Zweihander Interview – Will and Kit


 Character Names: William Shakespeare and Christopher Marlowe

Relationship: Roommates; Playwrights; Co-authors

World: New Hell

Books:  Rogues in Hell; Dreamers in Hell; Poets in Hell; Pirates in Hell (Heroes in Hell series)

How and where did you meet?

Will Shakespeare: When alive, we met as rival playwrights, Kit holding forth in the ‘Admiral’s Men company’ wheresoever the troupe played, or at the Rose; and I at the Globe, where I owned an interest in the house.

 Kit Marlowe: Eyewash, all that. Shakespeare’s a famous liar. My Tamburlaine the Great, Parts I and II, were performed in my lifetime; the rest, posthumously, but for Dido, Queen of Carthage, writ by me and Thomas Nashe, and ‘performed’ by the ‘Children of the Chapel,’ as fair a clutch of boy charmers as ever gamboled on any stage. I met my death not too long after I met Will, a matter of my spying here and lying there, most times with Walsingham, whose wife took umbrage, as women will, when boys and men make love. Still, those plays set a new standard in quality and introduced blank verse. Mine were not, like Will’s, tripe writ for money-grubbery by the uneducated and for the uneducated. I helped Will write his Henry VI, Parts One, Two and Three and got no credit for it. Still, my own four plays performed on Earth after I arrived in Hell did what art should do: shined lights on evils hidden and calumny of the vilest kind.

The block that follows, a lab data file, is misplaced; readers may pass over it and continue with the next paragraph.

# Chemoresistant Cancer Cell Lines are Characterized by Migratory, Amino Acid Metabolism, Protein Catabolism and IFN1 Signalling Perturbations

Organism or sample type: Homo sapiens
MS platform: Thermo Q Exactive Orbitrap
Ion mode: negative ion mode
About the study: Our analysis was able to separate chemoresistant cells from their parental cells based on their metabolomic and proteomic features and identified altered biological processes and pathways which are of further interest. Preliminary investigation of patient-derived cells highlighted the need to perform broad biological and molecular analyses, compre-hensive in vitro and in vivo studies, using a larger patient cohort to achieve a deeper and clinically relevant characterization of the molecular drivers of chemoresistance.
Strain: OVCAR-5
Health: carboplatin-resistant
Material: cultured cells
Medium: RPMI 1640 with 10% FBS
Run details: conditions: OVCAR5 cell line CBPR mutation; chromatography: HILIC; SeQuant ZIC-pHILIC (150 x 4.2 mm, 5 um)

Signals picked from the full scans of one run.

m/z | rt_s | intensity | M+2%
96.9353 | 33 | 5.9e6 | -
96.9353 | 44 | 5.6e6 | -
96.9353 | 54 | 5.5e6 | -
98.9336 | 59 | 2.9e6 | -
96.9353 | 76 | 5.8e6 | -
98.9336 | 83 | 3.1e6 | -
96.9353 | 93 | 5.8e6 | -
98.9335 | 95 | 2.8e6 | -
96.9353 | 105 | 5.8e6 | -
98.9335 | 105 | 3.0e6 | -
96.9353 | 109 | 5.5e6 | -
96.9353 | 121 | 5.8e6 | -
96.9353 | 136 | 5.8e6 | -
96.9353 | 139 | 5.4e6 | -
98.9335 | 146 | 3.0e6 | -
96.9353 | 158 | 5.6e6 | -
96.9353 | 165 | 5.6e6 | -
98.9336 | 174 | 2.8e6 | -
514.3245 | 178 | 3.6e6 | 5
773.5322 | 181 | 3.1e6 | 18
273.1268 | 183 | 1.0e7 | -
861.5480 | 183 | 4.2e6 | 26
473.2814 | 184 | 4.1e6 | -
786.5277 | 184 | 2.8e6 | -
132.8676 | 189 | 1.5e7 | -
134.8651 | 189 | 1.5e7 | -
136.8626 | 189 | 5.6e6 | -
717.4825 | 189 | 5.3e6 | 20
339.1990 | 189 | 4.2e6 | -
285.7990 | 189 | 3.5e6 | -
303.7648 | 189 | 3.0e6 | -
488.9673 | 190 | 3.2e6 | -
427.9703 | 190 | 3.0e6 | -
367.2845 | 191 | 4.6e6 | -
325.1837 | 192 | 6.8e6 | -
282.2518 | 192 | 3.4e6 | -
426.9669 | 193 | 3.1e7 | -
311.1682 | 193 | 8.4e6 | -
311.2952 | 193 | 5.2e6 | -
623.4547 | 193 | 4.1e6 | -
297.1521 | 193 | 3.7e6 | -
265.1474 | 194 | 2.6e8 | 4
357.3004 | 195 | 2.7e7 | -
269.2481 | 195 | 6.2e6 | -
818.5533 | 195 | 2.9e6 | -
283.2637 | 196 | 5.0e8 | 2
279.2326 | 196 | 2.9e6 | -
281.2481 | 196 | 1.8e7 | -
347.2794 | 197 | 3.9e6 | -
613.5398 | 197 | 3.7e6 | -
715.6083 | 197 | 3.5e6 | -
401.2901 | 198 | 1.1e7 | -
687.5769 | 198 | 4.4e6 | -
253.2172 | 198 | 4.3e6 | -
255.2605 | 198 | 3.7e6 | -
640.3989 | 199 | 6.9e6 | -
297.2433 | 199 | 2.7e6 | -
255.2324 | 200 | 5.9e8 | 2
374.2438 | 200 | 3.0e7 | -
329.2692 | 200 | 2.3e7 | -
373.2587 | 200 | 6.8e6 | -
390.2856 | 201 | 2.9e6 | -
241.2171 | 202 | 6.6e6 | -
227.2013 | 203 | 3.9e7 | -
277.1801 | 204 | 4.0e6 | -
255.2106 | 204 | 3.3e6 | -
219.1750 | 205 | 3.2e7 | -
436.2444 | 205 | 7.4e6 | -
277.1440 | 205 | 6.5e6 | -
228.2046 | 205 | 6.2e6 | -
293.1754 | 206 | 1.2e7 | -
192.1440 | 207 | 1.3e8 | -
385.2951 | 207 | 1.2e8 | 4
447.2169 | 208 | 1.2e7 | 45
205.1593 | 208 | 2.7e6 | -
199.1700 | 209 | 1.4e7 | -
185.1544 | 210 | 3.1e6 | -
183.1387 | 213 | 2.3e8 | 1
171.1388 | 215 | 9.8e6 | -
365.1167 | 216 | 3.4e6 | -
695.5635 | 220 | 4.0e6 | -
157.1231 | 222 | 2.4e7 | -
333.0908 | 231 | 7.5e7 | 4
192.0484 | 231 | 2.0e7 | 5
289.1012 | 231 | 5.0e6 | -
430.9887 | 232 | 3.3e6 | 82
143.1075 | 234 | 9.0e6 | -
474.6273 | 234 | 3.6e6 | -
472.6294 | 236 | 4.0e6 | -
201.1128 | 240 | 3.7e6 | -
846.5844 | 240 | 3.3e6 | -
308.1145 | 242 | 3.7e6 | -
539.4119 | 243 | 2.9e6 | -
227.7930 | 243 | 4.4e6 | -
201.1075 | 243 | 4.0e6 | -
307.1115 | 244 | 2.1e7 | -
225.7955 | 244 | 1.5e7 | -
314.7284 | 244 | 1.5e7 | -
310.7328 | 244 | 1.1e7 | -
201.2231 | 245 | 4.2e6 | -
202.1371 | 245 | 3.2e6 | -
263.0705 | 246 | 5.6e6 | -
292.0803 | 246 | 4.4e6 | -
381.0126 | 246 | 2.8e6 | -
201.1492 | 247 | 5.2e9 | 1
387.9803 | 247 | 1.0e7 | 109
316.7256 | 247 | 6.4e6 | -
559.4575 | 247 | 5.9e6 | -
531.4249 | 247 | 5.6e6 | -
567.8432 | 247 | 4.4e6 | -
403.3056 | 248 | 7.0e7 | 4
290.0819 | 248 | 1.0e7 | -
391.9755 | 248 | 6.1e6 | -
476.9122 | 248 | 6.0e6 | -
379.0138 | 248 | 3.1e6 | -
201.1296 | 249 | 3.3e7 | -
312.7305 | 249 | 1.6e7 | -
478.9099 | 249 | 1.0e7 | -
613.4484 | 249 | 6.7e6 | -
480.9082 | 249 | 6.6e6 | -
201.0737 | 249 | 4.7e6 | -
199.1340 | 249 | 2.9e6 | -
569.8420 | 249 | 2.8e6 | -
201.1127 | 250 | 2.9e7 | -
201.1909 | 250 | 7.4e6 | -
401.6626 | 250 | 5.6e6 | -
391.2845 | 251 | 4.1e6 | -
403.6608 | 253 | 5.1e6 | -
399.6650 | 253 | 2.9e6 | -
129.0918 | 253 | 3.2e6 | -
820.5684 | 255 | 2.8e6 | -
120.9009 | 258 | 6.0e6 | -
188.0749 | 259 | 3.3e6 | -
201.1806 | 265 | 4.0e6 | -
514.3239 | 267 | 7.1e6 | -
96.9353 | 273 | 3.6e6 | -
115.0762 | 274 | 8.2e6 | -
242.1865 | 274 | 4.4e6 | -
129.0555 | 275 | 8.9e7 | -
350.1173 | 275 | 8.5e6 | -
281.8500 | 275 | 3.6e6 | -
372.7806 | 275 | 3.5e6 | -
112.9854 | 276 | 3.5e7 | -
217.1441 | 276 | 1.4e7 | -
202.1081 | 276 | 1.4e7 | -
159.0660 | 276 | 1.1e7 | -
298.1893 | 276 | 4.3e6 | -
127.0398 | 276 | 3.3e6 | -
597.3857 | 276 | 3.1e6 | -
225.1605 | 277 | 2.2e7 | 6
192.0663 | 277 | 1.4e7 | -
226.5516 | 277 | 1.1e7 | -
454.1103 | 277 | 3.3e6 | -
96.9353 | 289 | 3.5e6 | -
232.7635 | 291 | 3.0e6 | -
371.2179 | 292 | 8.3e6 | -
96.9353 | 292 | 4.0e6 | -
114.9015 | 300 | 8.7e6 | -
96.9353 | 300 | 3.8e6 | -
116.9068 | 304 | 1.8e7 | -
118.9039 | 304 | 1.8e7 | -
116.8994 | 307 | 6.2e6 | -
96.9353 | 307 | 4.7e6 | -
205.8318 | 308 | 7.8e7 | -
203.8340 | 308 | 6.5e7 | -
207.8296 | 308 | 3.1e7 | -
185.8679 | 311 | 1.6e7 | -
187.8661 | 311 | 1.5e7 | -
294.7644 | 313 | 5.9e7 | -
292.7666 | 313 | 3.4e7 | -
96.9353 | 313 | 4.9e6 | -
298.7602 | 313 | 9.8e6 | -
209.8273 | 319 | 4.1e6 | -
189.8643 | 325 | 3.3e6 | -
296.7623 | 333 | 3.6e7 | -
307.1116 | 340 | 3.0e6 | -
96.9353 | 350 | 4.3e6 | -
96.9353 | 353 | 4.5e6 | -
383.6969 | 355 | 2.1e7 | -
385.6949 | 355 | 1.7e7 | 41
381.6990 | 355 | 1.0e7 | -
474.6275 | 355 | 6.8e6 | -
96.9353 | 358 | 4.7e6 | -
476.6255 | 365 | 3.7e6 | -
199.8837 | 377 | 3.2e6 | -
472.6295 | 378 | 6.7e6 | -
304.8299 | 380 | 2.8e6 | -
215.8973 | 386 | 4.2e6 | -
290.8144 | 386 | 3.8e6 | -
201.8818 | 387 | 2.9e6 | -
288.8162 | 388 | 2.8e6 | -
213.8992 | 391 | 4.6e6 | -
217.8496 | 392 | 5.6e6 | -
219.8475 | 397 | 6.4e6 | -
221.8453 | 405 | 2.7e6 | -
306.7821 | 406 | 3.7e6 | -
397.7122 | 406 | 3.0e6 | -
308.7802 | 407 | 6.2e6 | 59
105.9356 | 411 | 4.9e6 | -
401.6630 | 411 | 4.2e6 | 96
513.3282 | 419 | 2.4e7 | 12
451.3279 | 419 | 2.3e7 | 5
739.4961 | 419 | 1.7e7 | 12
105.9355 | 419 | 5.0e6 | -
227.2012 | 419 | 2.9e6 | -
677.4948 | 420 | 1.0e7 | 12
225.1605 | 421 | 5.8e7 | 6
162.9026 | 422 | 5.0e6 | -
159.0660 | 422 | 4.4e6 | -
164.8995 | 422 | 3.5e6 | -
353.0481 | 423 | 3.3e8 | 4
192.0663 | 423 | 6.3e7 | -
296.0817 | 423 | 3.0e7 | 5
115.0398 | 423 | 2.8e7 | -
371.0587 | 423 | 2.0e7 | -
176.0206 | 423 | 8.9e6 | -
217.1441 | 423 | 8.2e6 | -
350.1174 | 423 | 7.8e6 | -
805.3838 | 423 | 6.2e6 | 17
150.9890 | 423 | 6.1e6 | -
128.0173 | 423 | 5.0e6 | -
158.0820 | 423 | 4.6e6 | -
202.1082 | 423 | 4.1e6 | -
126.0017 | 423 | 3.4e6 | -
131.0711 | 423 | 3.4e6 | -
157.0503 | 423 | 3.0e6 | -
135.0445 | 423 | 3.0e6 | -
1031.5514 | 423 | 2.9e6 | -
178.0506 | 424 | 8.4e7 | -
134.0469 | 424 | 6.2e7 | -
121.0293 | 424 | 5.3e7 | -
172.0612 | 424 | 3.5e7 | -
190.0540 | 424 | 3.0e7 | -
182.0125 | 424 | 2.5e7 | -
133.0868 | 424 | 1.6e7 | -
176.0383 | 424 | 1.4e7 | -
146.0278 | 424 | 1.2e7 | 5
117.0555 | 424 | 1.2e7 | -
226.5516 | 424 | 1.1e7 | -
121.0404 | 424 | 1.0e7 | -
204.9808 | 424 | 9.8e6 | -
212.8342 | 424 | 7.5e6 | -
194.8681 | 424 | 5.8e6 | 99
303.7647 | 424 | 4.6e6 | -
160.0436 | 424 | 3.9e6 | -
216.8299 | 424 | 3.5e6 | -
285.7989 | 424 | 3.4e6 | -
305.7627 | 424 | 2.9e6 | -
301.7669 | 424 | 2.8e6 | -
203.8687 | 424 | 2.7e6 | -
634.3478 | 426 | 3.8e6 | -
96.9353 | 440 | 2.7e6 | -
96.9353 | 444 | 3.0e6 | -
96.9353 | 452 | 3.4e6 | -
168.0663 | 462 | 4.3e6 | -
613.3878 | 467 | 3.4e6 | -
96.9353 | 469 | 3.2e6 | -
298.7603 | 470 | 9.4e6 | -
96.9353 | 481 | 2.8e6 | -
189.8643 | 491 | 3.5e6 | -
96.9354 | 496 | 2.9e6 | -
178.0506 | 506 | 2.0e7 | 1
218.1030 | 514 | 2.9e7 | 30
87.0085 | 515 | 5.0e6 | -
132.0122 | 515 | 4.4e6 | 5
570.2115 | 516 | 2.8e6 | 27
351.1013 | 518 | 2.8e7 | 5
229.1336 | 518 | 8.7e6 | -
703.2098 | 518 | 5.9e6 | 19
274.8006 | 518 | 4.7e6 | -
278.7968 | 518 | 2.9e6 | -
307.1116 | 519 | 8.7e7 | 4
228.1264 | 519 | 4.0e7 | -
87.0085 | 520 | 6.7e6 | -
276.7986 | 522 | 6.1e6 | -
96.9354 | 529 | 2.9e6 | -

Will: Kit, let’s not linger on this question, unfortunate as it may be. We were sometime lovers, sometime haters of one another, but always haters of repression and Elizabethan frippery. If your spying got you killed, Kit, your love of controversy sparked it — yea, incited it.

 Kit: Incited? Poor choice of words, methinks. Edward the Second was first performed five weeks after my death; so that play, at least, retained its bite.

 What is it you like most about the other person?

Kit: Like about Will? His soft white skin, his ample buttocks — his mobile mouth, empowered tongue, and nubile breasts.

 Will: Kit means he adores my ear for language, my deeply probing artist’s soul, and my knack of staying out of trouble whilst I slip and slide among the rich and reprehensible at Court. Do recall I’m not the one who ended life with a bodkin thrust deep in that eye so like a doe’s.

What is it you hate most about each other?

Will: We said that. But, since you ask for more: his blasphemy and his need to fill his pages with the ‘vile heretical conceits’ that sent him to trial before the Privy Council.

 Kit: We told you that, and, like the Privy Council, you’ll acquit me on the grounds that truth itself can’t be denied — for long.